Stellenbosch vines and heritage vines planted in the 1970s and before are now performing at their best. Johan Reyneke speaks of the illness that had been running through South African soils and how he sought to build immunity and disease resistance through a holistic farming approach. Things did not transform overnight, so fathers and neighbours may have doubted the long, arduous and yet understood process. But it is that organic and sustainable approach for which today’s health and prosperity can be thanked. When it comes to searching for chenin blanc plant material, vineyard sourcing can be quite broad, of multifarious soil types and elevations, 40 to 50 year blocks on average, sometimes also including old vine sémillon. The distance from the first to the last vineyard in a chenin blanc cuvée might be 200 kilometres or more but, when brought together well, magic often happens.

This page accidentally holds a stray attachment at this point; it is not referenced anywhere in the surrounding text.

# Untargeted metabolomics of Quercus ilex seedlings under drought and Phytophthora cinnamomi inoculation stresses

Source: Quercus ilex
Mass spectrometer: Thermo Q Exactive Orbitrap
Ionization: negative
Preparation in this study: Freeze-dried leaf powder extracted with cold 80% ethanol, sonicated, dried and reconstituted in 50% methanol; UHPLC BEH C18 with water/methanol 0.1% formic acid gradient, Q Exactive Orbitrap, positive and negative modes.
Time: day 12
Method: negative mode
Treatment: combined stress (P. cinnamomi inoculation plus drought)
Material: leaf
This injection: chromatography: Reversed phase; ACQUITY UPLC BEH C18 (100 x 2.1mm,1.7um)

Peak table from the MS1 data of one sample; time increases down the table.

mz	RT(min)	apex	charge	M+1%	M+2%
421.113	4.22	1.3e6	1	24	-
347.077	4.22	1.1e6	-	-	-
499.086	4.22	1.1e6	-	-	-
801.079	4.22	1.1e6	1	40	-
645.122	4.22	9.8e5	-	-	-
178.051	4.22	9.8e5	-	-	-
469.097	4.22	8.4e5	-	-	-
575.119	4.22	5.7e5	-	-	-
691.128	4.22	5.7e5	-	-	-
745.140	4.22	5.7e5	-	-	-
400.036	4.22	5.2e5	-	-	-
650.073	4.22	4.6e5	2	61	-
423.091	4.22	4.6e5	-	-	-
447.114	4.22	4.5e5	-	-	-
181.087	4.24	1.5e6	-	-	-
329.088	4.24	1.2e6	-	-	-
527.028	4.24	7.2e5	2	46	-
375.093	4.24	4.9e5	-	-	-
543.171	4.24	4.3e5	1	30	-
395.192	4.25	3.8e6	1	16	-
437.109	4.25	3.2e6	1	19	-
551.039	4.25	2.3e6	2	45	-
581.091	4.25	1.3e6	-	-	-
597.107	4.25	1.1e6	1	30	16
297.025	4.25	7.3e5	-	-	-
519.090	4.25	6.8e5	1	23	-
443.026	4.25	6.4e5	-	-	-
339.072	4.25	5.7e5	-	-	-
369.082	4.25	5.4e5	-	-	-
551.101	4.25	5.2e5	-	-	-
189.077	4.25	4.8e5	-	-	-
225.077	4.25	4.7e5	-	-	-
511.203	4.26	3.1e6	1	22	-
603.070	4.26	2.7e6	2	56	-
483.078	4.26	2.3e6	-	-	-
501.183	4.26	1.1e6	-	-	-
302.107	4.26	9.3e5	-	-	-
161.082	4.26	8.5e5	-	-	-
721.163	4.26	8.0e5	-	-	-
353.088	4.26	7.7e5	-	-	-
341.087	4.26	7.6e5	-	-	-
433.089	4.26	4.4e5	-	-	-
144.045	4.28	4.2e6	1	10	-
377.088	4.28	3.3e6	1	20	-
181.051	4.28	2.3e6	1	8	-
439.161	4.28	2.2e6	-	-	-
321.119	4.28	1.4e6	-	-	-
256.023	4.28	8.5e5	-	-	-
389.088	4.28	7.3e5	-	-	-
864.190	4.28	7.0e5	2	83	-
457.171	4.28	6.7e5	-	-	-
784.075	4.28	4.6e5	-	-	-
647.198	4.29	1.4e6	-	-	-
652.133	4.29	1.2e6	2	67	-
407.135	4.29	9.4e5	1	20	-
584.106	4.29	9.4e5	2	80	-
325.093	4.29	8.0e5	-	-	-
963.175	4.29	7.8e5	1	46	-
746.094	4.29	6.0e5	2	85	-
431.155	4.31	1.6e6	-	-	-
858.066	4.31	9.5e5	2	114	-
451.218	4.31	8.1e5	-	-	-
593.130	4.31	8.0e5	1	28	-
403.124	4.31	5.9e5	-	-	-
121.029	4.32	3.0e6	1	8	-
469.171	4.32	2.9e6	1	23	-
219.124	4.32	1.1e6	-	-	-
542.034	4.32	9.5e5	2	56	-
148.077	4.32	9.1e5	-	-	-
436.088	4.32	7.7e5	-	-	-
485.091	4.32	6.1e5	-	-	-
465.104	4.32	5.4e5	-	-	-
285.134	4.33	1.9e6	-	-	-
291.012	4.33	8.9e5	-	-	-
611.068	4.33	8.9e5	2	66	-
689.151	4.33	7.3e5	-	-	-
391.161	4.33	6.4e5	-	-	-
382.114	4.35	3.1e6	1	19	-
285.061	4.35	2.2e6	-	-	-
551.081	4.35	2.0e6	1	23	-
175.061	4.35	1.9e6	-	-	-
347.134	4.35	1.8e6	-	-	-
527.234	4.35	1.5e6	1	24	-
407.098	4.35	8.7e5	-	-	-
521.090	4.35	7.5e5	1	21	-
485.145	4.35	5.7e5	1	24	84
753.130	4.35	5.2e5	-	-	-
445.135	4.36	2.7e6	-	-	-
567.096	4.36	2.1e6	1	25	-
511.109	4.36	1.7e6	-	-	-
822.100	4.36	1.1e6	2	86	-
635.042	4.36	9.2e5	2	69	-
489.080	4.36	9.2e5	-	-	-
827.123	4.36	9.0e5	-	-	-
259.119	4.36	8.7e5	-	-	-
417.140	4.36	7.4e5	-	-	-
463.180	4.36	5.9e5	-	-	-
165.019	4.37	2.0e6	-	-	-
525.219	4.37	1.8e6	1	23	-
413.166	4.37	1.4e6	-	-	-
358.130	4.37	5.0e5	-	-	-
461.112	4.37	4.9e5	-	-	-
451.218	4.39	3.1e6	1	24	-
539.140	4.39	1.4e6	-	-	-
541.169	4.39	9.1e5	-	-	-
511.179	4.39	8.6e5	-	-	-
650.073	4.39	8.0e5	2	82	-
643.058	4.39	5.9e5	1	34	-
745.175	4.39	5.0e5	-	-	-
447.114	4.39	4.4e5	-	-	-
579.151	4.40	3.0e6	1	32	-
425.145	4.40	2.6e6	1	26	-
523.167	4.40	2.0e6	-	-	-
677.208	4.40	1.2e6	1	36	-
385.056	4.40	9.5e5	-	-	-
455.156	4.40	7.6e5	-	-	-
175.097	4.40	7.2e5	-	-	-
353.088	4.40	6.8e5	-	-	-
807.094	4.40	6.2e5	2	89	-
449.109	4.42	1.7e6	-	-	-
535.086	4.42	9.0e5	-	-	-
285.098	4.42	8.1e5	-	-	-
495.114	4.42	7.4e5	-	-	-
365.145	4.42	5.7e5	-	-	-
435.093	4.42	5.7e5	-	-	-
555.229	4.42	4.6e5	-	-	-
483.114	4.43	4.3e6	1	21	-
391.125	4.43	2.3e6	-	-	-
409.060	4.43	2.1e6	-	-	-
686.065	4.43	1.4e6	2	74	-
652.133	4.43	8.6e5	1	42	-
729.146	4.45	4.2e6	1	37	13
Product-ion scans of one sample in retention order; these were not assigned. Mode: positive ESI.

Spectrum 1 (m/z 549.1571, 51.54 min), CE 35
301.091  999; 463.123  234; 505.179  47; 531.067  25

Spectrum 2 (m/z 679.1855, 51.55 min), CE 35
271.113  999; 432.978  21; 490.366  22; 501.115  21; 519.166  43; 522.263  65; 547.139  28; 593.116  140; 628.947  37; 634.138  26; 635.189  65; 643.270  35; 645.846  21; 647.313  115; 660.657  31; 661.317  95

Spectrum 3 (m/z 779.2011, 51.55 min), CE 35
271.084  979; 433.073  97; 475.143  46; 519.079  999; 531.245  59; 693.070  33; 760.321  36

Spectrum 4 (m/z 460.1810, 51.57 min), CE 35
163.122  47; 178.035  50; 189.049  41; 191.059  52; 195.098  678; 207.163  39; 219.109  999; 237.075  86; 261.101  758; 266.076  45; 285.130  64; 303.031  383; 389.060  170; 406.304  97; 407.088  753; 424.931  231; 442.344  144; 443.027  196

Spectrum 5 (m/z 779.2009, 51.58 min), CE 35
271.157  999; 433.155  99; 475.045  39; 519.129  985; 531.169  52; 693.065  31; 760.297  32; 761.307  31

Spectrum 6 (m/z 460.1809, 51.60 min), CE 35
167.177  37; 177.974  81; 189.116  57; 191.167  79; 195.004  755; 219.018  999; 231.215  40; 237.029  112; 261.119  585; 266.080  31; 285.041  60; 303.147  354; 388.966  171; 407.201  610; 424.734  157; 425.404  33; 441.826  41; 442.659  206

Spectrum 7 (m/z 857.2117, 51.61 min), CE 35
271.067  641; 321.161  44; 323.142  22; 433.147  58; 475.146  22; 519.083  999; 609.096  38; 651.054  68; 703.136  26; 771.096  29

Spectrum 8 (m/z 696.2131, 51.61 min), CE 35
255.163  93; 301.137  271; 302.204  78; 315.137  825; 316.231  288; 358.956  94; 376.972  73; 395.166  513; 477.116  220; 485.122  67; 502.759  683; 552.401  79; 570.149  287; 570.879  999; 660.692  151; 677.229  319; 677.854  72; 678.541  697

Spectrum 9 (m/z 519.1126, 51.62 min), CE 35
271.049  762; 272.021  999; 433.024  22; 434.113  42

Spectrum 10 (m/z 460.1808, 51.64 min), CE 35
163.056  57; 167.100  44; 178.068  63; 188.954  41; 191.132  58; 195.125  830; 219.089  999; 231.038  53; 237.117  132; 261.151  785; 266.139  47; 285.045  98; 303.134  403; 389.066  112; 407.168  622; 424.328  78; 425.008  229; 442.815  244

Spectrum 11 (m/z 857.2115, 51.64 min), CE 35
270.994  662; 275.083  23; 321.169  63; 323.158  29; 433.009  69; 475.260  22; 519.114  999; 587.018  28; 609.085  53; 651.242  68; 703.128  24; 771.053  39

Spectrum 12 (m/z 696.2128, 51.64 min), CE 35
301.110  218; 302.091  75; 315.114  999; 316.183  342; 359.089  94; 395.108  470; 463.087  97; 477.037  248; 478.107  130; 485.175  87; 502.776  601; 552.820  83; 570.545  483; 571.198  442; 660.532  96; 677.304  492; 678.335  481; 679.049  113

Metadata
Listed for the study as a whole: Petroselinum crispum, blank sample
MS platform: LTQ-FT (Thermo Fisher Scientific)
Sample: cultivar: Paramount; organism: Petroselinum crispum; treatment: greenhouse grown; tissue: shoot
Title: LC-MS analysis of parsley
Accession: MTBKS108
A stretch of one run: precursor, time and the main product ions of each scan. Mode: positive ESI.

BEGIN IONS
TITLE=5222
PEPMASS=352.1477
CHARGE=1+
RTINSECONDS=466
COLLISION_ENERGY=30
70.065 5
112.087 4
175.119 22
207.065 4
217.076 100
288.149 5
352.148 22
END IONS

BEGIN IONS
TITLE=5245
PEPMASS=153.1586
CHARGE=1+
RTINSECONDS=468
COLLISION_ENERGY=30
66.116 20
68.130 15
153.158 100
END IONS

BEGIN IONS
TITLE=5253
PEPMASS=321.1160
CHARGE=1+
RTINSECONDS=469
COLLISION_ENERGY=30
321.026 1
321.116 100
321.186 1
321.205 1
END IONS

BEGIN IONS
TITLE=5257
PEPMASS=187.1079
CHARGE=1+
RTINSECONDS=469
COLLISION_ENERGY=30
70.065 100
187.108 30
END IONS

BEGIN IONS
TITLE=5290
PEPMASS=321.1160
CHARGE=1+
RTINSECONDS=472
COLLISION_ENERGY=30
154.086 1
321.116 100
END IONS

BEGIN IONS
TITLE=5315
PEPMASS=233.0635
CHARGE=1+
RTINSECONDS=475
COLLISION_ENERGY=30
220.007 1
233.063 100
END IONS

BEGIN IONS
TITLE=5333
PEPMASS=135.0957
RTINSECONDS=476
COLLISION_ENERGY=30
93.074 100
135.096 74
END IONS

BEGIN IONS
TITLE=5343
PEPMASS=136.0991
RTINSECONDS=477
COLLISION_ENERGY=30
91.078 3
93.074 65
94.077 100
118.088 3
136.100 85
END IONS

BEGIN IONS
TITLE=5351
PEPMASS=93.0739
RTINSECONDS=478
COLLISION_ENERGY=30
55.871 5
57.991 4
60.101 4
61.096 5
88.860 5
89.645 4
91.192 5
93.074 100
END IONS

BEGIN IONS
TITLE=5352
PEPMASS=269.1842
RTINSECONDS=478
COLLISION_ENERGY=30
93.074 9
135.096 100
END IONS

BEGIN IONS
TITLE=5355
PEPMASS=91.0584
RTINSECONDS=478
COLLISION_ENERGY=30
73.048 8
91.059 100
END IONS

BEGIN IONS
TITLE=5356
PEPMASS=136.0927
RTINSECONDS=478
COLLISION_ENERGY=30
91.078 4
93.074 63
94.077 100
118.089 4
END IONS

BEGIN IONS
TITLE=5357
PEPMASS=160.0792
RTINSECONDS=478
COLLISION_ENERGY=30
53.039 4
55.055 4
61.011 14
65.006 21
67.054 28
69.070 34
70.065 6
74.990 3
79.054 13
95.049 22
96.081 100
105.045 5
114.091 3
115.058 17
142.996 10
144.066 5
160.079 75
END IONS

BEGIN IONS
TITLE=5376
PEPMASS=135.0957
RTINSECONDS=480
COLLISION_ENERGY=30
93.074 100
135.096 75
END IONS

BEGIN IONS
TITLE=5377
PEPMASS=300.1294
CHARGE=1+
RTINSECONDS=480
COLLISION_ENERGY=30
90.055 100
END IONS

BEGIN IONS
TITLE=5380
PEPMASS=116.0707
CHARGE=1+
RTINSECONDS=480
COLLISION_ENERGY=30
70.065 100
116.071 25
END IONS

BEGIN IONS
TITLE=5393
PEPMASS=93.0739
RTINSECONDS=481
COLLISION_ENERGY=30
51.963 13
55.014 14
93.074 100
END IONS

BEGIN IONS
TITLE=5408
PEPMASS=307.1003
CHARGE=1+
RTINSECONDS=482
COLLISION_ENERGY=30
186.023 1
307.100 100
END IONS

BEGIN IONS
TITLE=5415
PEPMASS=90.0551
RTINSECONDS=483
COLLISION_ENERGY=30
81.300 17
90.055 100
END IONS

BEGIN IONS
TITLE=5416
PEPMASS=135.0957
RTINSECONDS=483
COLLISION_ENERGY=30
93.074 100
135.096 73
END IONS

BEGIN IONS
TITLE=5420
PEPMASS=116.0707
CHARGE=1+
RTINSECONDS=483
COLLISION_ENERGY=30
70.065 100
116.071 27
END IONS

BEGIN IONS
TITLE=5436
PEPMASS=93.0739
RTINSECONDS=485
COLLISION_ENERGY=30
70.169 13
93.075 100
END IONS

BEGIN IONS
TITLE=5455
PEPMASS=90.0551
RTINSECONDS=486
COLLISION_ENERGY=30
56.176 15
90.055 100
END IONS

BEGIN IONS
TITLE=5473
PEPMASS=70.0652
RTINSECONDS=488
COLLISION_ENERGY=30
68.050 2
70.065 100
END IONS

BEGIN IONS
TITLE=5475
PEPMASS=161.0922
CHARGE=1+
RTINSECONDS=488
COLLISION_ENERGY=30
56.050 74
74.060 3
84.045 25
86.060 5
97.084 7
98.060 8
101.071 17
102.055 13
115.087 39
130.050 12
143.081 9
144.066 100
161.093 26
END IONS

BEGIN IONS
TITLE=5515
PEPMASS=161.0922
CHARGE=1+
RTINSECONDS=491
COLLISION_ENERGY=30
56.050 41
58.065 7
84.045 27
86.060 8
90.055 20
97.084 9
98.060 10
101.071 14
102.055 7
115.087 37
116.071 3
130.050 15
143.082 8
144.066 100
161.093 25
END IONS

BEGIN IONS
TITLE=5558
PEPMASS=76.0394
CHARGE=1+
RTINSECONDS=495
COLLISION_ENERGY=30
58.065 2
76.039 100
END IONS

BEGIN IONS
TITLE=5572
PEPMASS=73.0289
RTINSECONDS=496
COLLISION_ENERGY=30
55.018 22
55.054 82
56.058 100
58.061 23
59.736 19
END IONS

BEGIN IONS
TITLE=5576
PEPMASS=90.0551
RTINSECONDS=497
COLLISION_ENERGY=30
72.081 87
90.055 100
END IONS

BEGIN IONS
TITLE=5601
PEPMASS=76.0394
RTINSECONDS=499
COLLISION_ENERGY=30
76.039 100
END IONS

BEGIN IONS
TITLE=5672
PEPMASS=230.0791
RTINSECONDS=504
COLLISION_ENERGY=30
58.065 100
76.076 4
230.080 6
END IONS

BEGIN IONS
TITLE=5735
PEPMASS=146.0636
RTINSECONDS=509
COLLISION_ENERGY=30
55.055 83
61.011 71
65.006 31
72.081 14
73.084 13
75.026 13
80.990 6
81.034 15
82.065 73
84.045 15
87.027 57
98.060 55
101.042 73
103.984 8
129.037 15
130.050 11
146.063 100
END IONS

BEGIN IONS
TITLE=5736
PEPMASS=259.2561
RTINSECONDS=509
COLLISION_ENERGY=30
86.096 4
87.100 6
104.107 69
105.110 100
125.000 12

Windy places help in so many respects, allowing a larger canopy to remain in place and exaggerate the dappling effect which chenin blanc so dearly loves. Reyneke’s is South Africa’s oldest Demeter-certified biodynamic winery, with vineyards on the top of an ancient granite mound and on less weathered soils lower in the valley floors. The vine struggle is real, a positive one for the wines and ultimately for wine lovers. Granite soils further up the Stellenbosch hills are less colluvial, really old and weathered, predating microbial life. The vines produce lower yields and the weathered earth gives life to chenin blanc. For Mullineux Wines and a Cape chenin blanc assemblage, it gives meaning to the gathered idea, like an AOC Chablis made by a houses in names of Fèvre, Drouhin, Moreau or La Chablisienne. Mullineux’s twist is the back blending with some old barrel ferments to balance new and “other” fruit components. A chenin blanc may be bottled the same year it was picked though that’s easier to do so in the southern hemisphere, where harvest happens in the first quarter months. The reasons are simple. Intense investigations through schist, granite and old vines floats the boat and raises the bar for more professional and accessible chenin blanc cuvées. With older heritage vines involved, as is the case for Chris and Suzaan Alheit, the concentration and density of the vines is inherent. The use of heritage material is the South African version of Atticism; that is a return to classical methods and rhythms in making really old chenin, but also the likes of sémillon.